Just one thing

Several years ago I was at one our extended family’s periodic gatherings. We were reminiscing about family members now long gone, and eventually the subject got around to my dad’s mom. Everybody had a different memory of her, and it seemed that most of the memories were quite different from mine.

My memories of grandma Helen, dating mostly from when I was between three and five years old, were mostly one of a delightful companion. She had one of those old apartments in the Bronx where all of the furniture is from another time, where everything looks and smells like something out of World War II or earlier. She was clearly always delighted to have me come and visit, during those times when my parents dropped me off for her to watch for the day, while they went off on some errand or another.

There were all kinds of wonderful things to play with in grandma’s apartment – old boxes with buttons and odd ornaments, framed paintings stacked up in the closet, old telephones, photos of mysterious people in little hinged cameo cases, a genuine miniature painted commemorative San Francisco trolley. Endless things and places for an intrepid little boy to explore. And through it all, grandma would bring me treats – one time it would be rugallah from the local bakery, another time it would be yummy Mallomars.

The rest of the family apparently did not share my remembered enthusiasm. Those who had been older than five when she was around recalled a very difficult and combative woman, obstinate and contrary, who consistently made life difficult for everyone around her. It’s as though we were talking about different people entirely.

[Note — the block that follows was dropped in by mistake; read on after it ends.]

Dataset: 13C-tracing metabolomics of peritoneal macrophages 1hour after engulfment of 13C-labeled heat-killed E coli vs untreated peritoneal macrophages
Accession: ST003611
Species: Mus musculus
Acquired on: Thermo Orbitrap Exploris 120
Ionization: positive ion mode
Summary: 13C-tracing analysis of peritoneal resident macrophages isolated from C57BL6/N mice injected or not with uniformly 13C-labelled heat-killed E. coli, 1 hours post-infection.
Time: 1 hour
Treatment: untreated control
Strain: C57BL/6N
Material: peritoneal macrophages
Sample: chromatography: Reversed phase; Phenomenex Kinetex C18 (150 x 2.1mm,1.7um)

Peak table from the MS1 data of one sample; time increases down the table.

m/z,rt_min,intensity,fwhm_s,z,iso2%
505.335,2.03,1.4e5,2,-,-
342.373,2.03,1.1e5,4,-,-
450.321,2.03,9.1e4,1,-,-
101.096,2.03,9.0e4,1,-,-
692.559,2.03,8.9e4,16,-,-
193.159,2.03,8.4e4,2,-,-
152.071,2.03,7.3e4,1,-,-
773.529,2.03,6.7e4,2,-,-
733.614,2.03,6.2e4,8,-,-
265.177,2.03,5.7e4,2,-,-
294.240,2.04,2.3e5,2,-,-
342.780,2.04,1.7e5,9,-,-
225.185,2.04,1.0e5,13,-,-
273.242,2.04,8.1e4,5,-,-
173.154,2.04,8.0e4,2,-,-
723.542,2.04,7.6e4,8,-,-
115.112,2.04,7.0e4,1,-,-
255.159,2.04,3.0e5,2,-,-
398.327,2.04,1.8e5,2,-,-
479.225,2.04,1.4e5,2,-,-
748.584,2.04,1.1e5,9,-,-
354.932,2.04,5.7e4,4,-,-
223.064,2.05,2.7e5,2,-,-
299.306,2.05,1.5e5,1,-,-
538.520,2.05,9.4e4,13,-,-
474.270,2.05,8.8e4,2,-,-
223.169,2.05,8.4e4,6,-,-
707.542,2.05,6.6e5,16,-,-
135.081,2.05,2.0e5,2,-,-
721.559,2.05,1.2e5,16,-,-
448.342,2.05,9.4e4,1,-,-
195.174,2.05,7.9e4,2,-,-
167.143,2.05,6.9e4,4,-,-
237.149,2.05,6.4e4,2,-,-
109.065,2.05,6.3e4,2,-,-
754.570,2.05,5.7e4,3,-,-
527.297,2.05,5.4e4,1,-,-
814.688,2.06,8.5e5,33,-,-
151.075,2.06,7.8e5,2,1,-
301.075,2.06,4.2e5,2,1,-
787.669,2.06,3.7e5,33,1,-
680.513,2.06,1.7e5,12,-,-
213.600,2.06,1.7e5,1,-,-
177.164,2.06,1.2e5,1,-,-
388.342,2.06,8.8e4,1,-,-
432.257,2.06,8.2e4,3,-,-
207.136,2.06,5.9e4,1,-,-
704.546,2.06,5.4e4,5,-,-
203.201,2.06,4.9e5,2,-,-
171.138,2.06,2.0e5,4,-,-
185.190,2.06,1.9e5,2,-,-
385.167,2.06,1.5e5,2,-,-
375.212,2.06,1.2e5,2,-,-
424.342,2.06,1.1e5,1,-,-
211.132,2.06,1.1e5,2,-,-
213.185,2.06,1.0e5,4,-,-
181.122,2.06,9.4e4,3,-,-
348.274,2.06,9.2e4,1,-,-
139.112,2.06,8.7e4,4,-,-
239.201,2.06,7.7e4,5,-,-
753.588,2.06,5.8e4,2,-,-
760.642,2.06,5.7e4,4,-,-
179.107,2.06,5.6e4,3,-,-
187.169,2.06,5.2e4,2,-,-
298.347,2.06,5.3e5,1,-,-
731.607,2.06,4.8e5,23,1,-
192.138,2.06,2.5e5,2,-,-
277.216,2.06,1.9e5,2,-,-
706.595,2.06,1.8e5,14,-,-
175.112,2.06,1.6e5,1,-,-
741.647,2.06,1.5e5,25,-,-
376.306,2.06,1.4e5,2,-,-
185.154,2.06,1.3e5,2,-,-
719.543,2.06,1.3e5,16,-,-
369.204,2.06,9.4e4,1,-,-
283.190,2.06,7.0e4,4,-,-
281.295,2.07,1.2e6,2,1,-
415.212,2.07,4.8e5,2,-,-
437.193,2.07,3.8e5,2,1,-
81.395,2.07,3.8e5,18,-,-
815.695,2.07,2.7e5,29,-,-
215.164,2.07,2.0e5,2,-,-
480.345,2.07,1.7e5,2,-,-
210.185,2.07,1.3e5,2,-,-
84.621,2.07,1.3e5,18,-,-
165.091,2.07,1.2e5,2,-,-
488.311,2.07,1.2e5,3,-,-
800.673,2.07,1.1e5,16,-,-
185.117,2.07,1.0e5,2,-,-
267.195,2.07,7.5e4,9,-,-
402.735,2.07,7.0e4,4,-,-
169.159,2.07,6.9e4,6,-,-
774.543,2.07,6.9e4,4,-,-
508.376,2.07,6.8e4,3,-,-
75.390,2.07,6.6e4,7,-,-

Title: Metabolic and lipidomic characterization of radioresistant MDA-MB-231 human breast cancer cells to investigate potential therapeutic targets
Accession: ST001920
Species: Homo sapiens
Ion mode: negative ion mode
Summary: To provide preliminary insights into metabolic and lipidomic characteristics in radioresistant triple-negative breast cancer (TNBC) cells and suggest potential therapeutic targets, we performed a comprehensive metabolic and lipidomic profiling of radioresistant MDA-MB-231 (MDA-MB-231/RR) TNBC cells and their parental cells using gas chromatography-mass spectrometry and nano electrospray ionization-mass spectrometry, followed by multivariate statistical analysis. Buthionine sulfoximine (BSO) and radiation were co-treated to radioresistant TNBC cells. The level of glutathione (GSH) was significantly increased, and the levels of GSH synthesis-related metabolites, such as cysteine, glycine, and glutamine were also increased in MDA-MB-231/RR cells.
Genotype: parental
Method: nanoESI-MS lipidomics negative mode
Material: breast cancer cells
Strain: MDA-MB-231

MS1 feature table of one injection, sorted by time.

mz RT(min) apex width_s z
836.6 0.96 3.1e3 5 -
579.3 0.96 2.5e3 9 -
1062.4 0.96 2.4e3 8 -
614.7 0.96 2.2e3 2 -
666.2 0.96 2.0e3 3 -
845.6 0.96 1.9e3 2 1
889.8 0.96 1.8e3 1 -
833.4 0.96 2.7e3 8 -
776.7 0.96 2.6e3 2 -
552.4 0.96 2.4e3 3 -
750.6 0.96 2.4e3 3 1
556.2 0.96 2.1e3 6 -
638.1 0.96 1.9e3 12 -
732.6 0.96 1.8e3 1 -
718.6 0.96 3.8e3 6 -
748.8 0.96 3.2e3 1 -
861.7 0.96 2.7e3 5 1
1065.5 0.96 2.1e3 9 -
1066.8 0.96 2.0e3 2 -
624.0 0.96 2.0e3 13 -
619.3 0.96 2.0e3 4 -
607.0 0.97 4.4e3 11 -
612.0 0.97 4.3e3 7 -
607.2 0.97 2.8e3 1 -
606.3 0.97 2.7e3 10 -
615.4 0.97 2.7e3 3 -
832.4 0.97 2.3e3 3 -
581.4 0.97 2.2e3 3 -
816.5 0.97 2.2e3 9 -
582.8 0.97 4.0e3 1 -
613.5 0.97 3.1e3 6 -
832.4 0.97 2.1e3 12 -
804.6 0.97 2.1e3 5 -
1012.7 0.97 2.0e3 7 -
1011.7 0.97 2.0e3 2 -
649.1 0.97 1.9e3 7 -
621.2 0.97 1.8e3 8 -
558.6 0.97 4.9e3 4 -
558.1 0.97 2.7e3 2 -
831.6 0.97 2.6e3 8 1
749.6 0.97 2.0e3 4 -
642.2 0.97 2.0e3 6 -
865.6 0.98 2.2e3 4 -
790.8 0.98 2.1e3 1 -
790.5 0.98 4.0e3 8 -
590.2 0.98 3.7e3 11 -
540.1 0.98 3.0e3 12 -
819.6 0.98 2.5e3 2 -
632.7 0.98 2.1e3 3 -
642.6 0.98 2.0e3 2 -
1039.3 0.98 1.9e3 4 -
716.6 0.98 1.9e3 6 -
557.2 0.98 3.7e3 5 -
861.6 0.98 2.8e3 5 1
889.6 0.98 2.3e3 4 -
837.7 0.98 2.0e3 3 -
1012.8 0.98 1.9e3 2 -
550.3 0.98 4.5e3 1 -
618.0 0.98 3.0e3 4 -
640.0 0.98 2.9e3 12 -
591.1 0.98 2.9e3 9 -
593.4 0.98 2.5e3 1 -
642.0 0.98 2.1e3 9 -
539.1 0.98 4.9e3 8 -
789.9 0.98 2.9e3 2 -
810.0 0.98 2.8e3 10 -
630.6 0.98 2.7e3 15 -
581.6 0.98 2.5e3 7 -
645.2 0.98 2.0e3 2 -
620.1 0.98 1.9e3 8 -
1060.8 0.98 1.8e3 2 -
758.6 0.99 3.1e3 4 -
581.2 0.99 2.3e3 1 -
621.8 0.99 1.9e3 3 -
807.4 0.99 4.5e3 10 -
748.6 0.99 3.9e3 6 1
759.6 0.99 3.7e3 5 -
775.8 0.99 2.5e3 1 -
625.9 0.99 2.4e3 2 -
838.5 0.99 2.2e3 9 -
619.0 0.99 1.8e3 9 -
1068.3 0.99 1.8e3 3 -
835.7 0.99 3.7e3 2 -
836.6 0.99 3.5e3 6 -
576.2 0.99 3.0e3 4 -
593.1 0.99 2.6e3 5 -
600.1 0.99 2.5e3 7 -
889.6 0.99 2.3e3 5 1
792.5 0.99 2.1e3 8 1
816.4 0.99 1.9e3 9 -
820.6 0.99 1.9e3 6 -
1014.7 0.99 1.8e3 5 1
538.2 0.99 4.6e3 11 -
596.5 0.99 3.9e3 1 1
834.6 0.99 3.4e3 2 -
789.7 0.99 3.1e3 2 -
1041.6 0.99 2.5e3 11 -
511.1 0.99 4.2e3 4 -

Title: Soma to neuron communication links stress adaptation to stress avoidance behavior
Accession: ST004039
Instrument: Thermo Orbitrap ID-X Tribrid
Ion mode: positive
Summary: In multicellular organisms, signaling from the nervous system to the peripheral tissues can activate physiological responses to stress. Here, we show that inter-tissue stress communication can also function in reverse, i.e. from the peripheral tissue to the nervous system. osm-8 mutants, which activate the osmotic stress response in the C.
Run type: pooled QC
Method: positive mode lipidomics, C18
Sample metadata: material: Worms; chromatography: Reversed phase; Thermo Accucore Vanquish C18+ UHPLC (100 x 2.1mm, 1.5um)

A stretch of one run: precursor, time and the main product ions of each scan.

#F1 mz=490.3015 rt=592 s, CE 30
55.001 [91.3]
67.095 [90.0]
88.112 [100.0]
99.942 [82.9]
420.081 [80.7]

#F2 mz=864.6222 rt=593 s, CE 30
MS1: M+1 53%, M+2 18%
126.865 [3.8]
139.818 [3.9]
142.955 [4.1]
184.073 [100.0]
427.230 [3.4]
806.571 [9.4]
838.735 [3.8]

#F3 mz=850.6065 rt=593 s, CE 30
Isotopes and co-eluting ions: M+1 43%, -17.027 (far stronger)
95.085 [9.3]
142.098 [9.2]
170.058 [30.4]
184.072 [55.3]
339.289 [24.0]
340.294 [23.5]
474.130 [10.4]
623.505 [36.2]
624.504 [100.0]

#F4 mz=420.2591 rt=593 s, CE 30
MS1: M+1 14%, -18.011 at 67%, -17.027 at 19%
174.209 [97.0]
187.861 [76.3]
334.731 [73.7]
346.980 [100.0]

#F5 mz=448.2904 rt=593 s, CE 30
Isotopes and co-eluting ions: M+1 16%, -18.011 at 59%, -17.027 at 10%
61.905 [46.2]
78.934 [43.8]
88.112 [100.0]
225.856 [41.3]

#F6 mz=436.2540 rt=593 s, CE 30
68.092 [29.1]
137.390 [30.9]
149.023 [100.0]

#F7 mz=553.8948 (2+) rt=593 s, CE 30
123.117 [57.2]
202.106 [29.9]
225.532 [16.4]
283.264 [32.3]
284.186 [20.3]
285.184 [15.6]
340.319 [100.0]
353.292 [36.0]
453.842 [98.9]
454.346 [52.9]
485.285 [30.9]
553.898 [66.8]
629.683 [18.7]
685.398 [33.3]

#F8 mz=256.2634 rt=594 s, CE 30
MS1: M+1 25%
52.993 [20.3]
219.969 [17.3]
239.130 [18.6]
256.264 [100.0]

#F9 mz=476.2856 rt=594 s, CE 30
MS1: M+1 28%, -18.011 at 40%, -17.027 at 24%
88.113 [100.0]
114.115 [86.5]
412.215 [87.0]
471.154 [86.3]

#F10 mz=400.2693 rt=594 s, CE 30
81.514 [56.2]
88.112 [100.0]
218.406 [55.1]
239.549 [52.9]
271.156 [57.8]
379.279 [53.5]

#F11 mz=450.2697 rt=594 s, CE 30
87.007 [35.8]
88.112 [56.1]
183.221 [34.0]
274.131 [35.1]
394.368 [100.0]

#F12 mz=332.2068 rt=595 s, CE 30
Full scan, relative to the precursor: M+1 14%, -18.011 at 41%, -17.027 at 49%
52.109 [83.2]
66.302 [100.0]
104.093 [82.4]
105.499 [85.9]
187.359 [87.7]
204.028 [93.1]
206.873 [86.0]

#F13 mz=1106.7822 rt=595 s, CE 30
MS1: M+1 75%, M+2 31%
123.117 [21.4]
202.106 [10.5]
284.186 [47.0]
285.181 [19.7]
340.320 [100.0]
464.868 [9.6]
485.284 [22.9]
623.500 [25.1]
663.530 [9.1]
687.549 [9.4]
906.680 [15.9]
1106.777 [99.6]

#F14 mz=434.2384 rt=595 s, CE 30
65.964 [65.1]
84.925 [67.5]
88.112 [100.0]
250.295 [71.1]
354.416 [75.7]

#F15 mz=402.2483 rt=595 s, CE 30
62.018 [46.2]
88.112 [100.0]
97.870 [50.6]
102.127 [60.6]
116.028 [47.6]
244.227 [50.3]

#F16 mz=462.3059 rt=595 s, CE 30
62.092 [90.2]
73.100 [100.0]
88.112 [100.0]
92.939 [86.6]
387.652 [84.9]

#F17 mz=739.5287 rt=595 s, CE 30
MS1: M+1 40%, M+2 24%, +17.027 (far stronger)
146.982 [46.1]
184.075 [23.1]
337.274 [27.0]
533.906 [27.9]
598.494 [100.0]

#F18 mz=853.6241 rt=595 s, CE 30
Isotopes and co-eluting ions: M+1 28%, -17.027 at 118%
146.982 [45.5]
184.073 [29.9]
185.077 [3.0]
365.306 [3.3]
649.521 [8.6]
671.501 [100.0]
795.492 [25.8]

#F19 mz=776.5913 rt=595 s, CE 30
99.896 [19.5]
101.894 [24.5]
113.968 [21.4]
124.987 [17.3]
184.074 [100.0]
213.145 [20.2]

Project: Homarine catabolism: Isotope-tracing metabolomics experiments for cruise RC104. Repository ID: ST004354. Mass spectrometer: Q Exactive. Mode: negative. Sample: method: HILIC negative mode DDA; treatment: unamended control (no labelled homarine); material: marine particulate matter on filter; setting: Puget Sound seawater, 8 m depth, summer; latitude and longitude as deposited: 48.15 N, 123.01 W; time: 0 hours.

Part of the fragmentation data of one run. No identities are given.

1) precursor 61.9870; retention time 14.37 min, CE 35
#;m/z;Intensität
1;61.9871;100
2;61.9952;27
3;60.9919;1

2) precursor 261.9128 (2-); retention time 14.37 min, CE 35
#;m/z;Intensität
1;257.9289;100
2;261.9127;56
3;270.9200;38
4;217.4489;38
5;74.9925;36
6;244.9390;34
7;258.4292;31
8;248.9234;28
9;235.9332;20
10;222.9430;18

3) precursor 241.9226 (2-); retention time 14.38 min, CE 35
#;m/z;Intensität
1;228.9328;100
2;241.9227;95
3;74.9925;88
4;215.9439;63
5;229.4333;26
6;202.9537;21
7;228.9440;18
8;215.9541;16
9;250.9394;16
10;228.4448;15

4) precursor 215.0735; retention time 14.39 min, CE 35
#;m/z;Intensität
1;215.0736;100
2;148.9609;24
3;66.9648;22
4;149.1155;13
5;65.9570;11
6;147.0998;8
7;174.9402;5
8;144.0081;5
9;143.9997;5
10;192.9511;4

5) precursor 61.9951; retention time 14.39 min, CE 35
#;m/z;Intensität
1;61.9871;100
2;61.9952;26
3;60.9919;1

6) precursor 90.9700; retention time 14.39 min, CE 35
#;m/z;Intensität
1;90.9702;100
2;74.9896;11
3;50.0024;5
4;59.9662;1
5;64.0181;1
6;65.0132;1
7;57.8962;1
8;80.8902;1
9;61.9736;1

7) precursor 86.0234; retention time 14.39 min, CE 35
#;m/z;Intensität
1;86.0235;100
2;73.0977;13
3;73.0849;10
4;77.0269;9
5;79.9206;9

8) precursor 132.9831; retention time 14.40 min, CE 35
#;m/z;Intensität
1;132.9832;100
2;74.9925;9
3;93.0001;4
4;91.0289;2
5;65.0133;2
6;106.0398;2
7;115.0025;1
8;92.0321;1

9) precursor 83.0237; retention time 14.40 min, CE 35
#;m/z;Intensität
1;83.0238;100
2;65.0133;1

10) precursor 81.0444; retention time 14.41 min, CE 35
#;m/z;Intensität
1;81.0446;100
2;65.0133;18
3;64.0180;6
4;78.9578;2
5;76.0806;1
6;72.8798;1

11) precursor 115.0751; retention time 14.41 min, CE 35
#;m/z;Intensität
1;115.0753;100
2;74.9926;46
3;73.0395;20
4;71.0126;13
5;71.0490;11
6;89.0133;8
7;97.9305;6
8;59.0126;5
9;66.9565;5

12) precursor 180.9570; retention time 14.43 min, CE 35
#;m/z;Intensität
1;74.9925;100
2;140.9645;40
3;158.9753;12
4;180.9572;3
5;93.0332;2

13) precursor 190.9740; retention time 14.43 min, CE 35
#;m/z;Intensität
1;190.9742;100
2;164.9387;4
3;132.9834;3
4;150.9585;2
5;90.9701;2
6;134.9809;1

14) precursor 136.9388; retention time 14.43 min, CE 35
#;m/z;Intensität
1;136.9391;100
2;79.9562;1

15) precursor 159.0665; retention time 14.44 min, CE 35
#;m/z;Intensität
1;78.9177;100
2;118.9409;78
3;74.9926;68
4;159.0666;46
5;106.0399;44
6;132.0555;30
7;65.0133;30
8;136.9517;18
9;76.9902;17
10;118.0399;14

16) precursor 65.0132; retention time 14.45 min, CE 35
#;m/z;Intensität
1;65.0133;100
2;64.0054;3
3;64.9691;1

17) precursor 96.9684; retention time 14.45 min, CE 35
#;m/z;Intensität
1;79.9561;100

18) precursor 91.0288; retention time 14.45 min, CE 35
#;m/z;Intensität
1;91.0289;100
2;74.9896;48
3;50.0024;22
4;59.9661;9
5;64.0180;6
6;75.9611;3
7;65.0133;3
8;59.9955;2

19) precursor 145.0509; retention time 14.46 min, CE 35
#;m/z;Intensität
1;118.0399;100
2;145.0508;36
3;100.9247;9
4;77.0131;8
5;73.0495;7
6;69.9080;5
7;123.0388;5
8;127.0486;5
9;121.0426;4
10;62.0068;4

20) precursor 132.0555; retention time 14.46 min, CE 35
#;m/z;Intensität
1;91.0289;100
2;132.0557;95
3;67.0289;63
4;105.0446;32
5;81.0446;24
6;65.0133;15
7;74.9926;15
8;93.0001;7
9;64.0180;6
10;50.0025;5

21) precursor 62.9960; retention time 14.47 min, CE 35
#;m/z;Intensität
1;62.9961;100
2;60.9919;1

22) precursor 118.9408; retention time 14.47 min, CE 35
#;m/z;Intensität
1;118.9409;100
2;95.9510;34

And yet she clearly had a hold on everyone in the family. When I happened to mention that she had once given me a piece of advice, the entire group instantly became hushed. What I said, to be precise, was that grandma Helen had once told me there was just one thing I should always remember to do – advice that I had unfailingly followed ever since.

After what seemed like a very long and awed silence, one of my aunts finally asked what it was that grandma Helen had told me all those years ago. Everyone leaned in to hear what I had to say on the subject.

Feeling somewhat puzzled at all the fuss, yet rather proud to be the keeper of arcane family knowledge, I explained: “She told me that a young man should always remember, every day, to wash his face.”

One Response to “Just one thing”

  1. John Nordlinger says:

    Our perceptions and memories are very personal especially when regardinng our parents, siblings and probably of our progeny. I suspect the new wave of media devices will influence this to some degree although our preceptions still alter when watching the same video/movie.

    I think a nice game at a familty reunion would be to everyone pick a deceased family member and write one word that best describes that unfortunate family member and see what results. I suspect if its thanksgiving you would want to hide the carving knife first or if Christmas / Hanukah you might want to exchange presents first.

    I wonder of how my maternal and paternal grand mother recollections differ from that of other family members or for that matter even our own parents. Although Im sure my recollection of Ken is the same of most others – that hes a mensch with a really clean face.

Leave a Reply